The DIDO-3 unit will conduct four experiments on drug resistance in optimal microgravity conditions.
By Batya Jerenberg, World Israel News
The Israeli and Italian space agencies successfully launched a shoebox-size satellite into space Wednesday night that will run medical experiments by remote control, the Israeli Space Agency (ISA) announced Thursday.
Four “ground-breaking medical-scientific experiments” on the DIDO-3 nano-satellite will be managed by scientists from the Technion, Sheba Medical Center and the Hebrew University of Jerusalem in partnership with Italian researchers. The four will test drug resistance from a chemical, biological and medical perspective.
Doctors have been struggling for years with antibiotic-resistant bacteria, so-called “super-bugs” that have built up resistance to today’s medications. The UN estimates that millions of people will die in the coming decades if a solution isn’t found.
Prof. Ohad Gal-Mor, director of the Infectious Diseases Research Laboratory at Sheba told The Jerusalem Post on Thursday why experiments in outer space can help with this problem.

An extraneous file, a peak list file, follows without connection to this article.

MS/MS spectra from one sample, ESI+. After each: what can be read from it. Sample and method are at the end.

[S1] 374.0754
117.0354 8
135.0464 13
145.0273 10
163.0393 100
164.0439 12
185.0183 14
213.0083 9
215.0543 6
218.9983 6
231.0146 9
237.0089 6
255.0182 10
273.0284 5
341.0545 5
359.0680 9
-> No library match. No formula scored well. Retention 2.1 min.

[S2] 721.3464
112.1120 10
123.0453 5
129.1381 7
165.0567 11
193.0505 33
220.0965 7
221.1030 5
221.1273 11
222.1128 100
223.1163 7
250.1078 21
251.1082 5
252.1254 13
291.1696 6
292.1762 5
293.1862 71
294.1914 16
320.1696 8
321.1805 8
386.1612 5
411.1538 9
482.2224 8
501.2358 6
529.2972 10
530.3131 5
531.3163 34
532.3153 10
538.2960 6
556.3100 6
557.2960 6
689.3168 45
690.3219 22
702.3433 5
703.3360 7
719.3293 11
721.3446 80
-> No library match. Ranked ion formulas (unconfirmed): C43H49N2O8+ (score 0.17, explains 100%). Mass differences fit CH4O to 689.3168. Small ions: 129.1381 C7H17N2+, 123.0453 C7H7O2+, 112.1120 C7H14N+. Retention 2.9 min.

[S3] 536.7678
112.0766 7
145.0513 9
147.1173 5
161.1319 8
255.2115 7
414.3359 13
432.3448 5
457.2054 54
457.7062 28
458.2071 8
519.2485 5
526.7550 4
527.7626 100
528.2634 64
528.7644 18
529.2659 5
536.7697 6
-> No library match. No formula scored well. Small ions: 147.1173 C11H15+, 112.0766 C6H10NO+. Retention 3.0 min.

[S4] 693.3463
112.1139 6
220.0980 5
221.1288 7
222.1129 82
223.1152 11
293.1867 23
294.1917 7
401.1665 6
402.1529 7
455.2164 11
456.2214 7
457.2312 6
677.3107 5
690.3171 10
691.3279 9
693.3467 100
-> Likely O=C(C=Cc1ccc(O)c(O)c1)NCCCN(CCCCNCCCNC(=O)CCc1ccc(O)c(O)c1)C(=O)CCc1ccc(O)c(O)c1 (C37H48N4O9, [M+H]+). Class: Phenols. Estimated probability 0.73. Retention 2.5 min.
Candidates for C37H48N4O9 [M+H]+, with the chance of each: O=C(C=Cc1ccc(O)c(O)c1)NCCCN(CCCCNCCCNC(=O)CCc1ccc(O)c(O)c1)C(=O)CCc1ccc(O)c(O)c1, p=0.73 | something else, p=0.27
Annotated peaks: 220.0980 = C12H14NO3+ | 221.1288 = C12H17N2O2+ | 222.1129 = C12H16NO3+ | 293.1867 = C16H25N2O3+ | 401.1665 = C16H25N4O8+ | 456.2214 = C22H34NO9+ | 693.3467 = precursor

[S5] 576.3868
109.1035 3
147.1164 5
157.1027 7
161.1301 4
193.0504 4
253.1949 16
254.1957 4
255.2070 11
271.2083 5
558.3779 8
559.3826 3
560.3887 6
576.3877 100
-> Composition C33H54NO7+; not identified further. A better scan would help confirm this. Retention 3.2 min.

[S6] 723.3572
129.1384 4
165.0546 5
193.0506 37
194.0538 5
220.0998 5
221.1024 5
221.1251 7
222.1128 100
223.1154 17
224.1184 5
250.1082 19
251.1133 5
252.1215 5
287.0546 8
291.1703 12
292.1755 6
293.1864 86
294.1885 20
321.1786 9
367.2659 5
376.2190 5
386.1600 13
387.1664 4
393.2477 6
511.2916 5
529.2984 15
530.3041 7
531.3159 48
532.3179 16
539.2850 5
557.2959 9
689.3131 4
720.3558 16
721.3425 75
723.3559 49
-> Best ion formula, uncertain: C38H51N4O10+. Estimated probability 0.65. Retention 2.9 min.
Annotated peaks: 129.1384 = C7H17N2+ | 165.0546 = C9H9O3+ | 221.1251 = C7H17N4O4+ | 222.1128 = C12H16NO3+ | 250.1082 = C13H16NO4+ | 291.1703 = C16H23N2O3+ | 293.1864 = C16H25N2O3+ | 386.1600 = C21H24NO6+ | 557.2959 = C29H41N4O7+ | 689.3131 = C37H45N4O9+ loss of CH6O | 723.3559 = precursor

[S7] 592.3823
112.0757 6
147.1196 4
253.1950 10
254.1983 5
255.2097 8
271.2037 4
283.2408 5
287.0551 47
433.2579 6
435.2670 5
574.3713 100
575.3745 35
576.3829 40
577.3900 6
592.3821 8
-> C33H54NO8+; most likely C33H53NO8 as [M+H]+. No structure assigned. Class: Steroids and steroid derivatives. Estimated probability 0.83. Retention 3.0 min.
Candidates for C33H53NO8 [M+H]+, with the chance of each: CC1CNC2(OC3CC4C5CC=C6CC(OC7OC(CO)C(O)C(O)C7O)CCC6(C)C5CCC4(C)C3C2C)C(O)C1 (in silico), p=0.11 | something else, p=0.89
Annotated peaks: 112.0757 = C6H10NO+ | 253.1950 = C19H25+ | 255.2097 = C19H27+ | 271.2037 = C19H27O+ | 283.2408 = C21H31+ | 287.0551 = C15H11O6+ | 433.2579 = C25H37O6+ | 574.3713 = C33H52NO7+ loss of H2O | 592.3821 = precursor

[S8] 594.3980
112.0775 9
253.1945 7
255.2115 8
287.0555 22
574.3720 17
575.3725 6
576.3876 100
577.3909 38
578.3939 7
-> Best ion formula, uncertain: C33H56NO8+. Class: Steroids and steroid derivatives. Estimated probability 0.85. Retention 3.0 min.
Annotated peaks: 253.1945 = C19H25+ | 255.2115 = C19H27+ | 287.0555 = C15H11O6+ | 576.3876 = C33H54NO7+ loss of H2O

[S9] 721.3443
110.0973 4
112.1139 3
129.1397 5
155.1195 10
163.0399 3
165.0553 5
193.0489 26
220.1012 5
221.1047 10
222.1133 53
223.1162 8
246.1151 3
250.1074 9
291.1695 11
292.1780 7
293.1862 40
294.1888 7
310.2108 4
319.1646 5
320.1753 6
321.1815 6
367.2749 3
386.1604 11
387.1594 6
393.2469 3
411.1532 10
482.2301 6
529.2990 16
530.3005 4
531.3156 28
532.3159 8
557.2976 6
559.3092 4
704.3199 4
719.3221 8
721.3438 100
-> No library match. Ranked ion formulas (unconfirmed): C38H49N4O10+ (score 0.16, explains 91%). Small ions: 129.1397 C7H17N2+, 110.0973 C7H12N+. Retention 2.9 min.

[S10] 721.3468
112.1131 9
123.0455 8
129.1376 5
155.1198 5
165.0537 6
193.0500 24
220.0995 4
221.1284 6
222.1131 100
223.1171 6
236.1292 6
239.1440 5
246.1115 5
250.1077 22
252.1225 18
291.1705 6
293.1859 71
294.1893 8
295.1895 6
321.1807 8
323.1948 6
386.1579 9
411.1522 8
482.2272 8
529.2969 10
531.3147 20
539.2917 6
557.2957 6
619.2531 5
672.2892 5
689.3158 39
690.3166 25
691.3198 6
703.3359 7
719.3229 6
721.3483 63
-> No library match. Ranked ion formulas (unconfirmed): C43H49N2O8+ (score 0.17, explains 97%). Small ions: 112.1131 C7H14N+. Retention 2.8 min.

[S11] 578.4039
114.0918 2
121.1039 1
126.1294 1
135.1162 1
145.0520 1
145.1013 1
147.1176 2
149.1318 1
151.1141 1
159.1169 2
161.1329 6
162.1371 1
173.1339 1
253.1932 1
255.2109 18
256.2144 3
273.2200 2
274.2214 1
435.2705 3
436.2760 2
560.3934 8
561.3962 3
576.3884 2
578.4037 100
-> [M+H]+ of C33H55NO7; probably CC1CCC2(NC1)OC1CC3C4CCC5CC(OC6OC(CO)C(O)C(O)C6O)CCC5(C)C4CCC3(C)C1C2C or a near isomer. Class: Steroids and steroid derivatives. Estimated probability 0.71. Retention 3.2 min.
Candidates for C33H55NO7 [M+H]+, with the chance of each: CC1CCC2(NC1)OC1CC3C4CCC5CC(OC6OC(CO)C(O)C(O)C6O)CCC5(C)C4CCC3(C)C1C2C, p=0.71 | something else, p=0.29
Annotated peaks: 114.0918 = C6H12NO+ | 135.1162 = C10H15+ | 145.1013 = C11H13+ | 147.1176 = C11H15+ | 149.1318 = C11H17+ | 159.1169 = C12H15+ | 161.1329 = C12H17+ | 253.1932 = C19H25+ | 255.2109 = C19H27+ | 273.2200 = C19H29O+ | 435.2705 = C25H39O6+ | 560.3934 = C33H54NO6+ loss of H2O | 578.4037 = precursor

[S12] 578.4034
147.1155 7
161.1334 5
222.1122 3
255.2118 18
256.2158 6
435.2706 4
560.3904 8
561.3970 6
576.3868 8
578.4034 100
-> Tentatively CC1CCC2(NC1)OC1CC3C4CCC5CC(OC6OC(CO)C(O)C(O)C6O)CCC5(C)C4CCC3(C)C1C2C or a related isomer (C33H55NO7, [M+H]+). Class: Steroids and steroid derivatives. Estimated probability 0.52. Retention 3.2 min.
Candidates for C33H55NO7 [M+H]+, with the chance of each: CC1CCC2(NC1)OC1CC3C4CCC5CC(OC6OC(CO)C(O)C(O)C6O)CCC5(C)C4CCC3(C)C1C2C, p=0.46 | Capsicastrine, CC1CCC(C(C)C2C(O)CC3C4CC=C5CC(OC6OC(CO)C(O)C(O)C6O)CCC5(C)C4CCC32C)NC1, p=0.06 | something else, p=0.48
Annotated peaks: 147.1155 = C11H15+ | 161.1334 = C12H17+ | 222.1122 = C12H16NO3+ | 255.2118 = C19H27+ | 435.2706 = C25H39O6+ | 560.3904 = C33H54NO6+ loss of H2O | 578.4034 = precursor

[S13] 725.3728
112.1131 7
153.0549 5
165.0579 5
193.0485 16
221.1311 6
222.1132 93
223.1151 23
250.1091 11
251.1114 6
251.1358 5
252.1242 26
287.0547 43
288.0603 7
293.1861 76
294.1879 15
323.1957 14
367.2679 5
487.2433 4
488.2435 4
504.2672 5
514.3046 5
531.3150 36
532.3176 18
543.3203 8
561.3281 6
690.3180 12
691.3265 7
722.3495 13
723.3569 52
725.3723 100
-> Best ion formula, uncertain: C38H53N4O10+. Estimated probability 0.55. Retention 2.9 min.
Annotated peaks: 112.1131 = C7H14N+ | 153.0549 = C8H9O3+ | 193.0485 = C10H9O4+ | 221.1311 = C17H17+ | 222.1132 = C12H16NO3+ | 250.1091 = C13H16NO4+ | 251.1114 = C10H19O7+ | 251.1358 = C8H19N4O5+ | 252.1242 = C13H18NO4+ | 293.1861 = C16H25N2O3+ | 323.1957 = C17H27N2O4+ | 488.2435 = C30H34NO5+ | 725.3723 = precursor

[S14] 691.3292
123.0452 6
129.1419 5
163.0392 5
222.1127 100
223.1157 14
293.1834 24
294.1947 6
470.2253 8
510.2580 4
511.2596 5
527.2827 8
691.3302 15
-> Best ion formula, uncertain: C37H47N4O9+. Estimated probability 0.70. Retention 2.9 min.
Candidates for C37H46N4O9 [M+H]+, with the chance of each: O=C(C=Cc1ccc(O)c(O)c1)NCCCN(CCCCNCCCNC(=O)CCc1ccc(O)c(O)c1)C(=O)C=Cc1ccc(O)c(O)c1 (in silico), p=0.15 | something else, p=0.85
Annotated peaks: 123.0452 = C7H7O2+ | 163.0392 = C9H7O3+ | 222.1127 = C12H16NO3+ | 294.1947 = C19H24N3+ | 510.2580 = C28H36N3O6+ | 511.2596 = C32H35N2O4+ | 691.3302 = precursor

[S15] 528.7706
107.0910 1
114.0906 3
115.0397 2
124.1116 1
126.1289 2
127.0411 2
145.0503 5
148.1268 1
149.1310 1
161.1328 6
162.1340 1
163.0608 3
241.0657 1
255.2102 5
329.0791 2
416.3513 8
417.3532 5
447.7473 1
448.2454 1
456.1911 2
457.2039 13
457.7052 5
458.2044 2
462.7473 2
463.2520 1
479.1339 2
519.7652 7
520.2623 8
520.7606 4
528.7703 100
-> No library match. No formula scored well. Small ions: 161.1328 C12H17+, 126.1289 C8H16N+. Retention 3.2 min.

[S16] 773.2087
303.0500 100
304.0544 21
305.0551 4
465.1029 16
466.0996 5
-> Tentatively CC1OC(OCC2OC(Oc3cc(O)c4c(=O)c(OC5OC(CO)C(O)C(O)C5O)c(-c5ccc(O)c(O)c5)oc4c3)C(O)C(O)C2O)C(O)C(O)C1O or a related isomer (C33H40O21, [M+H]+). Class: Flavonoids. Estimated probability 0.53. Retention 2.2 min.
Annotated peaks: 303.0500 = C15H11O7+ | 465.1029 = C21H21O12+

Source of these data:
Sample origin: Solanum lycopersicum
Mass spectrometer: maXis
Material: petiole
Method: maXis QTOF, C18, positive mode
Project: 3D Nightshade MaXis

“At Sheba Medical Center, we already have preliminary data suggesting that micro-gravity reduces antibiotic resistance acquisition from experiments we performed on the ground using a special device that mimics micro-gravity conditions to some extent,” he said.
“Now we are able to repeat these results under ‘real’ micro-gravity conditions and see how the conditions in space affect this process.”
The DIDO series of nano-satellites were developed by Israeli-Swiss company SpacePharma, founded in 2012 to use the weightless conditions in space to research and develop new medications.
They contain miniaturized, end-to-end laboratories that can perform many kinds of medical experiments while being operated from anywhere in the world. The whole satellite weighs a mere 2.3 kilo (5.06 pounds).
According to ISA head Avi Blasberger, SpacePharma is the only commercial competition NASA has in conducting space-based lab research.
The DIDO-3 was one of some 50 nano-satellites from 13 countries that took off on a rocket launched from French Guyana. It is expected to begin emitting its first signals from space at 11:00 a.m. Israel time Thursday, and spend two months up in space.